Yes RJ I agree, and in fact on a number of threads mners have said that what made their social difficulties worse as teenagers was the feeling that their mother was really worried and upset about it (obvious once you think about it really! but worth remembering as a parent, our role is sometimes to be a soothing presence - quoting another mner there).

Question is - as op has asked, what should she say to her friend? Friend is obviously feeling very fragile, otherdd seems to need a bit of support socially (from school if it is willing/able to give it a go) - but I think if op were to suggest it to friend at the moment, the conversation might not go that well - it is easy to see how it could end!

It's odd, this thing about putting down what other people like (going back to fel71's description of otherdd) - it is not uncommon amongst very shy preteens, and as others have said, can provoke negative reactions. Possibly their shyness/anxiety in the situation makes the shy preteens say whatever comes into their head - not always a good approach to life! Although you can also imagine a cool and popular girl saying it and completely getting away with it! The random out of context comments suggest that maybe as RJ suggests she finds these girls a bit boring, they are not her soulmates (at the moment!), so she is not really listening to the conversation.

MooncupGoddess Sat 22-Jun-13 17:32:01

I think that if you already feel awkward/resentful/out of place it is very normal to be ruder than you otherwise might have been.

I certainly remember being like this at the same age. Oh God, my Year 7 classmates and their hysterical obsession with boybands, clothes etc. I was totally baffled and alienated by it and am pretty sure I made my contempt for Take That or whatever quite clear. Fortunately I had enough friends like me that I got away with it.

helenthemadex Sat 22-Jun-13 17:48:14

She says how would I feel if it was the other way round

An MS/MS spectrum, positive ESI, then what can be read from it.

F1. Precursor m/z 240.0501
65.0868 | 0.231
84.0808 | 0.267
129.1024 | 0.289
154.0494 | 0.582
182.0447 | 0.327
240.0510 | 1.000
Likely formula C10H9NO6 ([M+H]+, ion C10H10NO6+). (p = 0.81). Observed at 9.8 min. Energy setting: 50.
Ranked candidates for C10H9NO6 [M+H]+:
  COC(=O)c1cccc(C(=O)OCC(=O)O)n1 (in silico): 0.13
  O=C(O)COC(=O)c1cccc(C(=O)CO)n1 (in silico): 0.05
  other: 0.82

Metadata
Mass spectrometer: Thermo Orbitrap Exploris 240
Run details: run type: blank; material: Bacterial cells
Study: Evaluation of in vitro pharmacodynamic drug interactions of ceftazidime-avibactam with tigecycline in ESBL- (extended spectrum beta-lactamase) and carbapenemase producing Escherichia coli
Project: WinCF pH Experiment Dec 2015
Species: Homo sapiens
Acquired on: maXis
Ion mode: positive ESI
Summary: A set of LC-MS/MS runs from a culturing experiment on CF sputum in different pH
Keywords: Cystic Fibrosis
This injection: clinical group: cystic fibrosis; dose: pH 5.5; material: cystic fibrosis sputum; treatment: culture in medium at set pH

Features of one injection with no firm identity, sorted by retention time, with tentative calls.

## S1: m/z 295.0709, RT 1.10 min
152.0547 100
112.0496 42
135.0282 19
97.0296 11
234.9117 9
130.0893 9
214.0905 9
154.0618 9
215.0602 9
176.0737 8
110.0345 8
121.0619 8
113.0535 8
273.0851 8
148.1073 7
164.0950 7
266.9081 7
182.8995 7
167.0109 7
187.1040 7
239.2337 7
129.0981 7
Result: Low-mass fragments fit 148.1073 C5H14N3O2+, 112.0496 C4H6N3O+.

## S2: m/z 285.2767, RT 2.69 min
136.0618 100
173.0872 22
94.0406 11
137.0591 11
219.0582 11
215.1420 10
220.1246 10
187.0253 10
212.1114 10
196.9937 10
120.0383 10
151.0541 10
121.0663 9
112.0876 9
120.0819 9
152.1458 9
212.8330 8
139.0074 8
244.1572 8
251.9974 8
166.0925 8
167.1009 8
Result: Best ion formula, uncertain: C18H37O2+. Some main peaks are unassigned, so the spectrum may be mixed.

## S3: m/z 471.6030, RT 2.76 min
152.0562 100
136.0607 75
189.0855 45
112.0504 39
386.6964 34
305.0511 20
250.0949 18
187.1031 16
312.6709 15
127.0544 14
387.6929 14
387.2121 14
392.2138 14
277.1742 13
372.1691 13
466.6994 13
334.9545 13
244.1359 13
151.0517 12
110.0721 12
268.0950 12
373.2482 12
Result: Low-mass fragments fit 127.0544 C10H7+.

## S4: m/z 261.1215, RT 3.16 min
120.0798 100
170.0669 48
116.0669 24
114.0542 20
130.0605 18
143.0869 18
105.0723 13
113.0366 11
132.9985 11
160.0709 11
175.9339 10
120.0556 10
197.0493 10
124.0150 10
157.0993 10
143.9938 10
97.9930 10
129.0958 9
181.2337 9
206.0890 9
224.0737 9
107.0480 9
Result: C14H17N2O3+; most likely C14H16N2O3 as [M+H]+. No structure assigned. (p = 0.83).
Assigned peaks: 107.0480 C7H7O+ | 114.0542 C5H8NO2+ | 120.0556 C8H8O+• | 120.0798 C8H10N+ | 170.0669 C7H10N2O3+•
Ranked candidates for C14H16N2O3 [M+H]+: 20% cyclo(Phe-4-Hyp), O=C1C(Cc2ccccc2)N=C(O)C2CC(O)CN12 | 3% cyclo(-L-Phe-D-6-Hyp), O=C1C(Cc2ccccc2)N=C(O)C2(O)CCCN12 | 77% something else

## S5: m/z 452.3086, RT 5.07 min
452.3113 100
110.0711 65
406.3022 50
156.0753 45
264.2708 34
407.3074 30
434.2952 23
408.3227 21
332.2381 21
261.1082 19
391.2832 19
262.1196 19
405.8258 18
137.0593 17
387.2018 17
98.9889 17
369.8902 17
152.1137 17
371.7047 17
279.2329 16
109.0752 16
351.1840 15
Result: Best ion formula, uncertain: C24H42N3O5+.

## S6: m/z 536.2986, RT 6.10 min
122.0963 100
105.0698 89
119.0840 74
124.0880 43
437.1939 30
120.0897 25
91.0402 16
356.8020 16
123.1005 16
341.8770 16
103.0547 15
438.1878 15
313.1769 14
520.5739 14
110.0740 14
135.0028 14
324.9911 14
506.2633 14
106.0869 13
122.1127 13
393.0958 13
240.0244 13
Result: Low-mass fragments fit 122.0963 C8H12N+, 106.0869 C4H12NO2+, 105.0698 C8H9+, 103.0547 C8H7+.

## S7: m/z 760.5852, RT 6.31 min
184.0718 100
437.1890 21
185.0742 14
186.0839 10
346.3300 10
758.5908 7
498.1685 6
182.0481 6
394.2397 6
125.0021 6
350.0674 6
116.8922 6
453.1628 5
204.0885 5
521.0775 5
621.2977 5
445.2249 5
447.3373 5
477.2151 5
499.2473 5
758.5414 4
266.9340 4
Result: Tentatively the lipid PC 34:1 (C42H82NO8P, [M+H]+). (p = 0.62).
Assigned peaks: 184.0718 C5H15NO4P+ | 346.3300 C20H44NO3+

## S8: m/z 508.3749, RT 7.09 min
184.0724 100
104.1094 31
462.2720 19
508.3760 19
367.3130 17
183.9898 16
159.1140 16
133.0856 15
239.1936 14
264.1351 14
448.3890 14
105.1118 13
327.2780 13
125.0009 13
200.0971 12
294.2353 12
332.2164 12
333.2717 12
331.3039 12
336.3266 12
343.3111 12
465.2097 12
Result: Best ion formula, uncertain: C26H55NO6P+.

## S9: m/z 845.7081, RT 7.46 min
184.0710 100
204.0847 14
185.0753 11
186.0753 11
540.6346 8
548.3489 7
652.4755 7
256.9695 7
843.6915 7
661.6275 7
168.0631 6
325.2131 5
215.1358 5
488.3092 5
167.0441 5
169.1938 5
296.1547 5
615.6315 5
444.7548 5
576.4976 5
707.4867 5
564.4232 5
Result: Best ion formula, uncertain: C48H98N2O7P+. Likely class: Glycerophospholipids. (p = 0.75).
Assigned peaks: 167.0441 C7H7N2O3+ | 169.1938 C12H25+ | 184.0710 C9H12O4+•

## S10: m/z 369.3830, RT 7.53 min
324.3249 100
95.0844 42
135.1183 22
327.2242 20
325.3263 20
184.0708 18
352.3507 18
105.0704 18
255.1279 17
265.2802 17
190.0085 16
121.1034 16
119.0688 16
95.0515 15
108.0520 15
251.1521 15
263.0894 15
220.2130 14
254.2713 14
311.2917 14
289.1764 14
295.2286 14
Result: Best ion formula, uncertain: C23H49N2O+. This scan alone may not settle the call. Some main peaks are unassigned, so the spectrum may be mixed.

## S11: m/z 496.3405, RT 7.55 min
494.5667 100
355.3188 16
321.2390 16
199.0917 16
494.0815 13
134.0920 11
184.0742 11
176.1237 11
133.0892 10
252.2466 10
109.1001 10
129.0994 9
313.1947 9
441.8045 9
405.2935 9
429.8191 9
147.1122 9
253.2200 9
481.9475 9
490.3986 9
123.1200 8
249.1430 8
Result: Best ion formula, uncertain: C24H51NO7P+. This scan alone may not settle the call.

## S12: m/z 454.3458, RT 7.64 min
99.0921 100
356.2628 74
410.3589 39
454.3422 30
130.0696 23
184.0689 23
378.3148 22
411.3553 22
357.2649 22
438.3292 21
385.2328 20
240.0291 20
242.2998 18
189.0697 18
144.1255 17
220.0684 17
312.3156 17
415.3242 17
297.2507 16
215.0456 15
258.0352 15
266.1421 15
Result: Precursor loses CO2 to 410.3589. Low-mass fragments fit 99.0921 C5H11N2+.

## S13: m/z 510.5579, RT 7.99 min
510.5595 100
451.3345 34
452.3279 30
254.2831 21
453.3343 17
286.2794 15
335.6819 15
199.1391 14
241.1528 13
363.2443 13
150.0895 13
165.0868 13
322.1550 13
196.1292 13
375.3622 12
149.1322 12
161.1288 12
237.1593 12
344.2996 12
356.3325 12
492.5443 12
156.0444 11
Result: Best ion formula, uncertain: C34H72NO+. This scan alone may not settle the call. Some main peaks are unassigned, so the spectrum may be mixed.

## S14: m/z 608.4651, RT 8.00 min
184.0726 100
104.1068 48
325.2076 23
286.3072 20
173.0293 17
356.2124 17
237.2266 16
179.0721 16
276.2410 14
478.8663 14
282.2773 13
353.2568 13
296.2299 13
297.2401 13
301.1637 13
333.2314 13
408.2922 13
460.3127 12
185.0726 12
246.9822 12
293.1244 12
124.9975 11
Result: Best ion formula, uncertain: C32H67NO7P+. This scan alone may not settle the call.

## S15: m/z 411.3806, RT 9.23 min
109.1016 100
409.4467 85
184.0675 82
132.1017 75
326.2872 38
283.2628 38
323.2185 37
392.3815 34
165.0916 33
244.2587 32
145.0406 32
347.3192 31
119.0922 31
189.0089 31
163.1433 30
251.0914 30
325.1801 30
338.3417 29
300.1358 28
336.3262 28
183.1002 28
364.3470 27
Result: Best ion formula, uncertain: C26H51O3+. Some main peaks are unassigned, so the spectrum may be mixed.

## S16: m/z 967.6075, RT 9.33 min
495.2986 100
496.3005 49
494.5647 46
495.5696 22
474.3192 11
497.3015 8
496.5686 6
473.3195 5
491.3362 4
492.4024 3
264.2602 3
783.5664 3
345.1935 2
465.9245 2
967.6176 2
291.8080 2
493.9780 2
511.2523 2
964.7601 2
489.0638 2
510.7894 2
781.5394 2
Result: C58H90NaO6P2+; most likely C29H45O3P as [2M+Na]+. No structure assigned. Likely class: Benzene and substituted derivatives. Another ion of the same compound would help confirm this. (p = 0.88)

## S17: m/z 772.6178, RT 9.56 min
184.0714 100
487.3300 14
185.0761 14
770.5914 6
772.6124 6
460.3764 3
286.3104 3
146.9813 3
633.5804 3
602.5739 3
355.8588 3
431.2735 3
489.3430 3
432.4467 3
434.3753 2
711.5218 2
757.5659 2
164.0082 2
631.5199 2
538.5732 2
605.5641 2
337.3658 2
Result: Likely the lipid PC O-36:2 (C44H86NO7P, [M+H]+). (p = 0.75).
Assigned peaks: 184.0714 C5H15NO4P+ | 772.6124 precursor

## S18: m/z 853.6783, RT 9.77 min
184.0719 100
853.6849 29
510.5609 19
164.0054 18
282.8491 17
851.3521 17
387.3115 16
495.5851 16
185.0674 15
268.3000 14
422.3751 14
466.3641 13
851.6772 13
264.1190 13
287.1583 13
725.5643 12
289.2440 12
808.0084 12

I think this is interesting because how would you feel if it was your daughter was being left out? its not an easy to imagine when your daughter is obviously happy and confident, but I think in friends position it is not wrong or unnatural to reach out to you as her supposed friend who has a child of the same age within the same school and ask for help and support.

Whilst I dont think you should feel guilty or force your dd into a friendship she doesnt want, I do think maybe you could talk to your dd about how she would feel to be left out and to be more supportive to your friend and her very obvious distress at this situation. Girls can be so spiteful, and that can have very long term affects

cory Sat 22-Jun-13 20:18:41

Othermum doesn't seem as if she is really able to help her daughter much.

I have been her in the sense that dd had a time in Yr 7/8 when she wasn't really part of any friendship groups, groups had shifted, she had been ill a lot and people do tend to forget you if you're not there, she was disabled and prone to depression.

It was difficult to quite know what to do, but I thought my best way of helping her would be to stay as calm and reassuring as I could, thinking that projecting my anxiety and her would make her more anxious and hence coming across as more needy. I encouraged her to join out of school activities but more with the message "I think you might enjoy trying this" than " we must try this to find you more friends".

It did seem to work out for dd. And even if it hadn't, I can't see that anything else would have worked better.

MerylStrop Sat 22-Jun-13 20:29:04

I think I have been in the position, at one time or the other of both of your daughters.

IMO, you can't and shouldn't force your daughter to facilitate the other girl's friendship - it just doesn't work like that. However, I think you should encourage her to make time for an old family friend, even if it is just the cinema with her and and another mate, low key stuff, every so often. And also encourage a bit more empathy from your daughter, because these dynamics have a habit of changing over time.

What isn't clear is whether your friend's daughter is actually bothered about not being in with a particular crowd, or if it is just her mum.

felicity1971 Sun 23-Jun-13 17:16:12

She is definitely envious of their social life, but whether or not she would like to be part of these particular girls circle I'm not sure. She would be happier with some more like minded girls I think. I'm meeting my friend for coffee tomorrow so will have a chat about things......